Peter Crail and Matt Sugrue
In a nod to long-standing Obama administration requests, Congress will delay finalizing sanctions legislation on Iran while the UN Security Council considers its own draft sanctions resolution, the two lead sponsors of the legislation said in a May 25 press release. “[W]ith the progress in negotiations at the Security Council, we believe that our overriding goal of preventing Iran from acquiring a nuclear weapons capability is best served by providing a limited amount of time for those efforts—and expected follow-on action by the EU [European Union] at its mid-June summit—to reach a successful conclusion before we send our bill to the President,” said the statement by House Foreign Affairs Committee Chairman Howard Berman (D-Calif.) and Senate Banking Committee Chairman Christopher Dodd (D-Conn.).
The administration has expressed concern that the pending legislation might harm diplomatic initiatives to mount international pressure on Iran because the bills may require sanctioning U.S. allies as well as China and Russia.
A key component in both congressional bills is U.S. sanctions on foreign firms providing gasoline to Iran or investing in Iran’s refining capacity. This measure is intended to expand on the 1996 Iran Sanctions Act, which requires sanctions on foreign firms investing $20 million or more in other parts of Iran’s energy sector. (See ACT, January/February 2010.)
Secretary of State Hillary Rodham Clinton told the Senate Foreign Relations Committee May 18 that the five veto-wielding members of the UN Security Council—China, France, Russia, the United Kingdom, and the United States—had agreed on a draft resolution. The resolution was circulated to the council’s 10 rotating members later that day (see page 25). Berman and Dodd said in the May 25 statement that they had been “skeptical about the prospects for near-term action on Iran sanctions at the United Nations” until that agreement was reached.
The delay comes in the midst of increased momentum by Congress to pass a final bill; many lawmakers have expressed impatience with the administration’s protracted efforts to achieve a fourth set of UN sanctions. Arguing for swift congressional action on the sanctions, Senate Majority Leader Harry Reid (D-Nev.) told reporters April 22, “In my opinion, we have waited long enough for the diplomacy to work.” In April, Congress set a May 28 deadline for the conferees appointed to reconcile the House and Senate versions of the bill. House Majority Leader Steny Hoyer (D-Md.) told reporters May 18 that he expected a floor vote on the final bill the following week.
Although the administration has succeeded in buying time for the UN sanctions effort to move first, it is unclear if the UN action will help the administration carve out exemptions in the sanctions legislation for specific diplomatic partners. Lawmakers from both parties have resisted such a provision. A May 3 letter by a bipartisan group of 10 senators to Berman and Dodd argued against the inclusion of exemptions for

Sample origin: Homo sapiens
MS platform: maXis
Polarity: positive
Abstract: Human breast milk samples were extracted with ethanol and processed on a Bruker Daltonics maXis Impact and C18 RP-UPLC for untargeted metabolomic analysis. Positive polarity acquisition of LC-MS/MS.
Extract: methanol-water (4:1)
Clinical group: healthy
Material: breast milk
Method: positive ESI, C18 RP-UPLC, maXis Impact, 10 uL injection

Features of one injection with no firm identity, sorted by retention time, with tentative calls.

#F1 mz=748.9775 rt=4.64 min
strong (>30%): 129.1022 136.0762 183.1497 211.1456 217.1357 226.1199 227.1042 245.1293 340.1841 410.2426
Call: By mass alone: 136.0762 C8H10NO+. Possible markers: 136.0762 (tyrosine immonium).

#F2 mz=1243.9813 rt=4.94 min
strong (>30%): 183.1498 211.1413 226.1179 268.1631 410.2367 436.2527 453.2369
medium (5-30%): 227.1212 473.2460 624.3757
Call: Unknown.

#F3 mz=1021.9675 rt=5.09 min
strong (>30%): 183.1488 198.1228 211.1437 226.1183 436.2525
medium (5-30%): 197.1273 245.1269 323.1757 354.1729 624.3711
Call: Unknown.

“cooperating countries” in the final sanctions bill. “Specifically, we would find it difficult to support any conference report that would weaken…sanctions by providing exemptions to companies or countries engaged in the refined petroleum trade with Iran,” the letter said.
In a May 19 statement, Rep. Brad Sherman (D-Calif.), a member of the conference committee, suggested that the UN sanctions would not be a rationale for loosening the planned restrictions. “Nothing about this resolution, or any measures which countries may take under its cover, justify weakening the legislation currently in conference,” he said.
A congressional source said May 6 that other options may be considered to address the administration’s concerns. For example, the source said, the legislation might include criteria that would have to be met before exemptions could be made.
In addition to the administration, U.S. allies, particularly in Europe, have expressed concern about the pending legislation. EU High Representative for Foreign Affairs and Security Policy Catherine Ashton sent a letter to Clinton reminding her of a 1998 agreement between the United States and the EU in which Washington pledged not to sanction European firms under the Iran Sanctions Act in return for increased EU cooperation on Iran’s nuclear program. Ashton wrote that she was concerned about the “extraterritorial application of U.S. legislation,” which would be “contrary to the EU-US understanding of 1998 under which it was agreed that such sanctions would not be applied to the EU in the light of the EU’s commitment to work with the U.S. to counter the threat that Iran poses to international security.”
The EU threatened to bring the United States before the World Trade Organization in 1997 in response to the passage of the Iran Sanctions Act on the basis of its extraterritorial application of U.S. law. The 1998 agreement defused that threat.
In interviews with Arms Control Today over the last two months, European diplomats said that EU countries are already engaged in efforts to discourage their own companies from investing in Iran’s energy sector. Those efforts have met with some success, the diplomats said. The EU would continue its previous practice of using the UN restrictions as a baseline for adopting even tougher sanctions, they said.
This page was corrected on June 8, 2010. The original article misidentified Rep. Brad Sherman as the House chairman of the conference committee on the pending Iran sanctions bill. Sherman is a member of the conference committee; the House chairman is Rep. Howard Berman (D-Calif.).